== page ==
In the early years of any town, particularly any country town, the pub scene was one of great activity…a rough and rowdy scene of good humour. The scene in the Brunswick valley was no exception. The first Hotel in Brunswick Heads was the Ocean View Hotel, established by Mr. Bob Marshall in 1884. A cedar-cutter from around 1869, Bob Marshall was also the coxswain of the first Government rescue boat stationed at Brunswick Heads. His original establishment was not licensed to sell anything alcoholic, but was “well-stocked with necessities, including beverages”, as everybody about the place well knew.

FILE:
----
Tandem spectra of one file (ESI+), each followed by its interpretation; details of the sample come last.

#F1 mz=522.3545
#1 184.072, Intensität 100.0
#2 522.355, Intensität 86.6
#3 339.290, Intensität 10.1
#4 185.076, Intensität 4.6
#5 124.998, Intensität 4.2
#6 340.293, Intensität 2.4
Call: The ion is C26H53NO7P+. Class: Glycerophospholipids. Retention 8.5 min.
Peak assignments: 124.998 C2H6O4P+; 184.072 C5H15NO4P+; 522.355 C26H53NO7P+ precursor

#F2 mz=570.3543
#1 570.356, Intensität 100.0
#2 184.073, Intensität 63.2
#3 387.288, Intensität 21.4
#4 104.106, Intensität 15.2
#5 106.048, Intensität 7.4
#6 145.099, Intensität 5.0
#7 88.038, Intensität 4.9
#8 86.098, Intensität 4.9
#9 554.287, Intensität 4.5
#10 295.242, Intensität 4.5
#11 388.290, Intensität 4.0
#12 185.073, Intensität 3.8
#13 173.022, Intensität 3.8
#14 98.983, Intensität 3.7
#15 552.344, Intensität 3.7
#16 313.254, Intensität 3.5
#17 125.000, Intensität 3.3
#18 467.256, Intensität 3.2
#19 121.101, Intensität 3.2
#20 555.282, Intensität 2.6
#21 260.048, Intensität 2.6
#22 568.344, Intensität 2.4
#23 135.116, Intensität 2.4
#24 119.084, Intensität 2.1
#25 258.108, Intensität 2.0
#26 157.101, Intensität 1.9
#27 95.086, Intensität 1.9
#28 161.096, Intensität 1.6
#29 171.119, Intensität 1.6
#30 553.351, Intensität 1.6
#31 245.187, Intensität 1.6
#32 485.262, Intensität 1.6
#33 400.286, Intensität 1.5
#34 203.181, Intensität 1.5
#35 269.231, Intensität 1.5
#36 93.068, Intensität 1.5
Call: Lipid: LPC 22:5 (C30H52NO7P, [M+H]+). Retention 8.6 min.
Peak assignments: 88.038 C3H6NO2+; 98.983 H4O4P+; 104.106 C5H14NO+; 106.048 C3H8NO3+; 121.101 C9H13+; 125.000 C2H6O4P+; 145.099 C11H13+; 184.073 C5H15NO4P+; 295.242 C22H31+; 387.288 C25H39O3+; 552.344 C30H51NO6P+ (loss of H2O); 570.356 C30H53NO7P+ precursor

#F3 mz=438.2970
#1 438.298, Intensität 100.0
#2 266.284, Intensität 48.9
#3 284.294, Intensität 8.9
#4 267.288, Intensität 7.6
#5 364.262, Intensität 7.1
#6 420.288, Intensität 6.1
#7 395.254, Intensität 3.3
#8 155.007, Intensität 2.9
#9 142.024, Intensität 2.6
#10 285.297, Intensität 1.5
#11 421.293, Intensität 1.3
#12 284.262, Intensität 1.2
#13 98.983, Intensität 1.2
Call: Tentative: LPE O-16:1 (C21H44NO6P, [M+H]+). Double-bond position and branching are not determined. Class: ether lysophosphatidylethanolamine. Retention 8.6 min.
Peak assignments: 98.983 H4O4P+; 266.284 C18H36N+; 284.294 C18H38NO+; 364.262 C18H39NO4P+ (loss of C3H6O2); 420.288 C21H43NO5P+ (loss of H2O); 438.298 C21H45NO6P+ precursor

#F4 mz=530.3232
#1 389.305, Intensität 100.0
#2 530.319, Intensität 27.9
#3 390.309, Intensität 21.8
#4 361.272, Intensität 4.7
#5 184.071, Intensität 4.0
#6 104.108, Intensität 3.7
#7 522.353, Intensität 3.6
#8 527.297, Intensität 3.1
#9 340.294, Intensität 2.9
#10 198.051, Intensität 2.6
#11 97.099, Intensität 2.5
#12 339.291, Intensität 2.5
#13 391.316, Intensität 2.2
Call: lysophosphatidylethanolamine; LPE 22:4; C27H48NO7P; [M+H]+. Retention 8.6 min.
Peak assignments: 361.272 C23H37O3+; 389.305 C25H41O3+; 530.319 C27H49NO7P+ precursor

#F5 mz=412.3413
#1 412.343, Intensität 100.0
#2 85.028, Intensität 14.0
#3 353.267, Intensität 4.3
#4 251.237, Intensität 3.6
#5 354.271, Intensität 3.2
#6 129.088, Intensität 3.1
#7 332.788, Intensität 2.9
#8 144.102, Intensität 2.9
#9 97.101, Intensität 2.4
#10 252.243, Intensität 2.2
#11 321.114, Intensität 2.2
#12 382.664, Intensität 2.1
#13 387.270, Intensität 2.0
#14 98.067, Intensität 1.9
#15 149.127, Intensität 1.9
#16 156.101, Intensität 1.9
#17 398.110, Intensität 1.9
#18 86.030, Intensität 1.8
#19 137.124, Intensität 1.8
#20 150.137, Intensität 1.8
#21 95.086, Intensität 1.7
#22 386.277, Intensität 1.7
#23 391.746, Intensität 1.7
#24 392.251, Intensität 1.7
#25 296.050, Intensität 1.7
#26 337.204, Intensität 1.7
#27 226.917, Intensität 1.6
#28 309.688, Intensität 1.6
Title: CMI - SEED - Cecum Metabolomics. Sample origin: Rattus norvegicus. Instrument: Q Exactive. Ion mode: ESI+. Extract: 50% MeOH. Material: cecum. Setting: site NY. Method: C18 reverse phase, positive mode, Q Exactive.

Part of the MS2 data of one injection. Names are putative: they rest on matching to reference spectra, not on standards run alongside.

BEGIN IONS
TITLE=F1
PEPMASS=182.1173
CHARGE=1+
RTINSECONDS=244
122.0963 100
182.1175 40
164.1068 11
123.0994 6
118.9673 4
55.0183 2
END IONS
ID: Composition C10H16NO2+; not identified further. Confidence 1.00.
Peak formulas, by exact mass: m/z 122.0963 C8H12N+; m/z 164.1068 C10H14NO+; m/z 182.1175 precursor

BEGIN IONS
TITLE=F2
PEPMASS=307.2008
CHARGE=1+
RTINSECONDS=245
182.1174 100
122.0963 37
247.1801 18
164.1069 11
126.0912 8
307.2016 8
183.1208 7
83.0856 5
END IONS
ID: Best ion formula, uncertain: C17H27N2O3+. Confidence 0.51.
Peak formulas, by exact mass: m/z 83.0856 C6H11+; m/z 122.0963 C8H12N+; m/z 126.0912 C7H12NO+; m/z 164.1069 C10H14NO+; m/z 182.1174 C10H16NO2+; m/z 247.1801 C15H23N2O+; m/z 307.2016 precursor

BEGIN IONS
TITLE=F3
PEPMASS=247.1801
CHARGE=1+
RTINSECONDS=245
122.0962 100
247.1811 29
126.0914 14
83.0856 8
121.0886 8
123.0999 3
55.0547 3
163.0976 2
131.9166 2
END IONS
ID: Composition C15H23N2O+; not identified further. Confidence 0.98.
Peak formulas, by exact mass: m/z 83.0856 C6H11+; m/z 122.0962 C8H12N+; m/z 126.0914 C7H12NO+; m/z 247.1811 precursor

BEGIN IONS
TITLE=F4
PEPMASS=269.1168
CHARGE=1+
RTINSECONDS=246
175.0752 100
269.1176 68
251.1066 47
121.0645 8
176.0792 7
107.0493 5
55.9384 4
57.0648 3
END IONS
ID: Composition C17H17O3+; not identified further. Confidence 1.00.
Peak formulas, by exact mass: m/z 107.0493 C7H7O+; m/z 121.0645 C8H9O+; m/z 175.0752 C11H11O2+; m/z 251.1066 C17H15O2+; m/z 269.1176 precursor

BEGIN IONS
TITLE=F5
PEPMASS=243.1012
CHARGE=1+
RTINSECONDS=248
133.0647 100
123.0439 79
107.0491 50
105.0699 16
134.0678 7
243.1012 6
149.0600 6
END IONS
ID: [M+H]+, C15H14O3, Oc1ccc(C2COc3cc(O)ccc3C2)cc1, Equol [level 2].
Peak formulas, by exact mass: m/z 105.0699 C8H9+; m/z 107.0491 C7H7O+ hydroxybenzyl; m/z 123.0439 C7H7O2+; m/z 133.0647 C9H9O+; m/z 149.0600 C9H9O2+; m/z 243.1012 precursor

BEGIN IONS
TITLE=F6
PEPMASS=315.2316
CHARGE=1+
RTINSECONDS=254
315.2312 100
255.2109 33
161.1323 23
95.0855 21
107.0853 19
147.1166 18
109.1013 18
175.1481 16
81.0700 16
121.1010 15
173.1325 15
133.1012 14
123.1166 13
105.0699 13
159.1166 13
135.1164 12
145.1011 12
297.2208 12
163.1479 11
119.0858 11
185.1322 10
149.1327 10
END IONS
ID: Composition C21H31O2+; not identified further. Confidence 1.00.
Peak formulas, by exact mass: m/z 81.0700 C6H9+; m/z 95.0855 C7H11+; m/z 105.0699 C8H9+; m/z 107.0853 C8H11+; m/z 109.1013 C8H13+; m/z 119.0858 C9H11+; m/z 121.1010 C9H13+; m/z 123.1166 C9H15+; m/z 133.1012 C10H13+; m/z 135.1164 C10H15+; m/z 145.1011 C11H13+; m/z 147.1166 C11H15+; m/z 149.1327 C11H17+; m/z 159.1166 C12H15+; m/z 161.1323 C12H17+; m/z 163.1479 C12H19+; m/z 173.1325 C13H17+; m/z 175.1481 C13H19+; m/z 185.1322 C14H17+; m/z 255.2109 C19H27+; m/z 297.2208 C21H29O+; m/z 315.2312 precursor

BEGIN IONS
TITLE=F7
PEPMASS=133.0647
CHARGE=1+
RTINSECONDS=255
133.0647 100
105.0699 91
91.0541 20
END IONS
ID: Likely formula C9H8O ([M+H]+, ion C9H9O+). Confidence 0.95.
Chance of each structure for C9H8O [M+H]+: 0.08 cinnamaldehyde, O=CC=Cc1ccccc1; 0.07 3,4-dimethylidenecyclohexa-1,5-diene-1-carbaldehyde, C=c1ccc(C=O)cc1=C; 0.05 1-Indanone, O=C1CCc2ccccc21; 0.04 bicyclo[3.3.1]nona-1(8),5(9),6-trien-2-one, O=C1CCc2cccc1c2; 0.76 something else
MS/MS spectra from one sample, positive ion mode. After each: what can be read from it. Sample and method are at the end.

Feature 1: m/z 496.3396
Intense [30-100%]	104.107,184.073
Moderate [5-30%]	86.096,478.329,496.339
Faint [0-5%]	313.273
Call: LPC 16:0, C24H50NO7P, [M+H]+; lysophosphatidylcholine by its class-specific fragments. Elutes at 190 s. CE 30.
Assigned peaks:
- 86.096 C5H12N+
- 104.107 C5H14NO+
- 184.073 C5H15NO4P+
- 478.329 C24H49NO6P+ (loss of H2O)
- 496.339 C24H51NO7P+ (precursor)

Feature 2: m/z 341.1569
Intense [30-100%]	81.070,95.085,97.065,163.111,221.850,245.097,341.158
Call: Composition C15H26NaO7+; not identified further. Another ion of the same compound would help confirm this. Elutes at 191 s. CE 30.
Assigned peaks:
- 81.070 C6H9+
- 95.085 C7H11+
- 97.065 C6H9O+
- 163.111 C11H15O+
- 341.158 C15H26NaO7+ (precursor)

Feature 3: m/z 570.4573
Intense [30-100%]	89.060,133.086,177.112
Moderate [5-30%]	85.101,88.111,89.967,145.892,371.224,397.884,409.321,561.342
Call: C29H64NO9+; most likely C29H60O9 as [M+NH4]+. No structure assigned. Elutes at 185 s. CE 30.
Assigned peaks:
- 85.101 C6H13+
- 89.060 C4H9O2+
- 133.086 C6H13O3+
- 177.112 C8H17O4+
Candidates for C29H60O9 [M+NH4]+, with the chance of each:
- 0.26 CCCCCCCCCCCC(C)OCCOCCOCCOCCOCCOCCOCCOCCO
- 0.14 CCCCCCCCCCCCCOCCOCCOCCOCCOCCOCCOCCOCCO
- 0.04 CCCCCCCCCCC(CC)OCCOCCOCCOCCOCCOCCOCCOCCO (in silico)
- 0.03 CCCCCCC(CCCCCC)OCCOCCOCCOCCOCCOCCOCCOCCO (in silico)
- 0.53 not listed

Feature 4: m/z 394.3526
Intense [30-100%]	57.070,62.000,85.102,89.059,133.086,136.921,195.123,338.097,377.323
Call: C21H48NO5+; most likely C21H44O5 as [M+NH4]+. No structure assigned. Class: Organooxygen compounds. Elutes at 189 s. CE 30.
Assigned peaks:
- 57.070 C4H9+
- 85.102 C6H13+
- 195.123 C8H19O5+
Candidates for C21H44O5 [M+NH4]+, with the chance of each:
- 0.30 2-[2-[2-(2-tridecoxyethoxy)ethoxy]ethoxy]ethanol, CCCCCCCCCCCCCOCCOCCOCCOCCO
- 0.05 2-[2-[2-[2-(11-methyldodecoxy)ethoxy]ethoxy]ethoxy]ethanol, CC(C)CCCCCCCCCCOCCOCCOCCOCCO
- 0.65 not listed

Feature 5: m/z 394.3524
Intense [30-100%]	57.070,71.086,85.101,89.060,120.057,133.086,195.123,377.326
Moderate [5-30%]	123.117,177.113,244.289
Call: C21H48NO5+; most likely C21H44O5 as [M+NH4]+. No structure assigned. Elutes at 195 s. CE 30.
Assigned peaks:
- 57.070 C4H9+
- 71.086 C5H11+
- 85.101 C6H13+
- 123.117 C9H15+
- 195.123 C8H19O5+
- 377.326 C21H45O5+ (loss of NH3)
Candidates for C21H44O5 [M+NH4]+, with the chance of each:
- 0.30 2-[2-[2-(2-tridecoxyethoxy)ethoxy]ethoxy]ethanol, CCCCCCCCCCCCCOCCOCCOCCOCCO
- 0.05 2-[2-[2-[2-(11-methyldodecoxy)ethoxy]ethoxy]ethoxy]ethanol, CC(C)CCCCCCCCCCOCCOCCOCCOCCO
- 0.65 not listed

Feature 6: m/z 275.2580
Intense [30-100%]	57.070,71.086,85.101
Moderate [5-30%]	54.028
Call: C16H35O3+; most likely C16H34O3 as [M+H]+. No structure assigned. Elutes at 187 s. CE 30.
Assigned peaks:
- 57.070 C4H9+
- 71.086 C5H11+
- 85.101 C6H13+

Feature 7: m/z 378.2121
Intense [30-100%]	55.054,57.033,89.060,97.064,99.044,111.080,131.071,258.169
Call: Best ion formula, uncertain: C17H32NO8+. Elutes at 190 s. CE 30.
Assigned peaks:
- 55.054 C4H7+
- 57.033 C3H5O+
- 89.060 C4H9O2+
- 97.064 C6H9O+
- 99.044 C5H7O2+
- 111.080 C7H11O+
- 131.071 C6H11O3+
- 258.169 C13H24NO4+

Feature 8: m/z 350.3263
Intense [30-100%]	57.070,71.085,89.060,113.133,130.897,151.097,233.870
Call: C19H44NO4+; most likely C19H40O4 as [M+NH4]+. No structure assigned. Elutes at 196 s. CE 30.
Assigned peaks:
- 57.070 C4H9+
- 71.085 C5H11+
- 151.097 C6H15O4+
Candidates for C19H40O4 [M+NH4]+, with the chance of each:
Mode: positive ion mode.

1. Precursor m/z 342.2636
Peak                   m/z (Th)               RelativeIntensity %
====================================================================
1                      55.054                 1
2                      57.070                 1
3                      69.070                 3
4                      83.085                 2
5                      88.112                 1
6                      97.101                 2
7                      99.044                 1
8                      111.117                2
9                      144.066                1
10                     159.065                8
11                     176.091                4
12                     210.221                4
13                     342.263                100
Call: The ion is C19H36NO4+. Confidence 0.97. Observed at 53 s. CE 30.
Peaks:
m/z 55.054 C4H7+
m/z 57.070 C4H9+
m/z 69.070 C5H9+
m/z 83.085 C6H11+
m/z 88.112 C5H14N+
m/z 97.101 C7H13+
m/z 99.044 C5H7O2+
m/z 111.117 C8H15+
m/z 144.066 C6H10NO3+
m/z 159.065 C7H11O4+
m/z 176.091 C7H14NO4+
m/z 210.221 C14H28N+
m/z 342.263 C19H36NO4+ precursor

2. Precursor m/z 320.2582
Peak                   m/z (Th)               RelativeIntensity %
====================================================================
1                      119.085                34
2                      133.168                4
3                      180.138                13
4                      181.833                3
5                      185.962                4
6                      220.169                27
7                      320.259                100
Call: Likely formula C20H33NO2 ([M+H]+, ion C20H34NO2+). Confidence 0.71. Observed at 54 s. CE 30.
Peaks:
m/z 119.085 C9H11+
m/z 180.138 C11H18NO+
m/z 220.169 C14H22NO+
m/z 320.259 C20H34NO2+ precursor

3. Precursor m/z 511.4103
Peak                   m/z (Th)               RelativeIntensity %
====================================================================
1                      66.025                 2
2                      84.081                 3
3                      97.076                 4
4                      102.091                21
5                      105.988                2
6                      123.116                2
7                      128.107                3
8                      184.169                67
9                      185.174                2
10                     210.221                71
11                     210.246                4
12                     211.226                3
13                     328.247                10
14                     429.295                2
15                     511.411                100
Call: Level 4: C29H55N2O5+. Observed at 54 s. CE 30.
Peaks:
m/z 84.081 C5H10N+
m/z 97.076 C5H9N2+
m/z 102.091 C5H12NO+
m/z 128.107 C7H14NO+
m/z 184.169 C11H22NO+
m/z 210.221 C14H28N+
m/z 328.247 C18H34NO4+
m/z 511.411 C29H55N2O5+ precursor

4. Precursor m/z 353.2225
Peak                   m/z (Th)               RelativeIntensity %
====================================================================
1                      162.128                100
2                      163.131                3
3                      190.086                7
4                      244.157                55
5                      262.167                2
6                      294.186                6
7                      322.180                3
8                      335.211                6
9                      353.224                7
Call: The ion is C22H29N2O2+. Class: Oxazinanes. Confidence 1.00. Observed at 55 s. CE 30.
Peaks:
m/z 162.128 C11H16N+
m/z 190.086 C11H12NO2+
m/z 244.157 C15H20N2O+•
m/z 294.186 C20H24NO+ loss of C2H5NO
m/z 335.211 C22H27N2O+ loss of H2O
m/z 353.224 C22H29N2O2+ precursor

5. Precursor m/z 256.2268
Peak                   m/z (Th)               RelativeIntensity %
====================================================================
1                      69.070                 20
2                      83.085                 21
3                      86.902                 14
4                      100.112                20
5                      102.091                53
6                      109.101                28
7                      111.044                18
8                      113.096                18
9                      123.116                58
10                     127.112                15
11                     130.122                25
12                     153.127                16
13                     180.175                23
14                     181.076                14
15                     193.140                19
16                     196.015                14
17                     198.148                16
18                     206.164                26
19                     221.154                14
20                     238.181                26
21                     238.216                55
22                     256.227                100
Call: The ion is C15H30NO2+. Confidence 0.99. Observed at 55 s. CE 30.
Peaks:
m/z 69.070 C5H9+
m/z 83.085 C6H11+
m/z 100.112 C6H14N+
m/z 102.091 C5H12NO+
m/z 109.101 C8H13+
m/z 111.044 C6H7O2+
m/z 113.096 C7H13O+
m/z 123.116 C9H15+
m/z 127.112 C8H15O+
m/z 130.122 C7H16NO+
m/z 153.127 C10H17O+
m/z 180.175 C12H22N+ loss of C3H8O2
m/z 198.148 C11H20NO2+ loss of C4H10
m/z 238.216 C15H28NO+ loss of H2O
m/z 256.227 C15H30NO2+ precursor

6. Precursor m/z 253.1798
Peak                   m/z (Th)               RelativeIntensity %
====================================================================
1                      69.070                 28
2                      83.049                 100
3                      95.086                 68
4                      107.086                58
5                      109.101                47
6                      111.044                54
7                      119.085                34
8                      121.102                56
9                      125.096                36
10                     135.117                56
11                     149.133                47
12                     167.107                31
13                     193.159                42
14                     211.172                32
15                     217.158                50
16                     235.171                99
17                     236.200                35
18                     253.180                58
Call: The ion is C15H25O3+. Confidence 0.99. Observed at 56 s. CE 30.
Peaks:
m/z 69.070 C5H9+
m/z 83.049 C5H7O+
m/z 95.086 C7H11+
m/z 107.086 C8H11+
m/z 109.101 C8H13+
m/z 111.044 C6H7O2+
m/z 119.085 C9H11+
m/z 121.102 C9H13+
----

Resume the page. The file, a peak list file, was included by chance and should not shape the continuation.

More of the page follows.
Bob obtained his license in 1884, and was able, legally, to take turns with Mrs. Marshall to dispense “amber fluid ale and spiritous liquors”, some of it locally distilled. It was recorded in the Clarence-Richmond-Tweed Examiner, that the Hotel was a “fine and commodious building, constructed of pit-sawn timber by local cedar-cutters, containing 14 rooms with first-class cuisine and splendid river views”. The opening took place with a Constable from the Tweed in attendance, in case of trouble. As was mentioned, elsewhere, however, his services were not needed.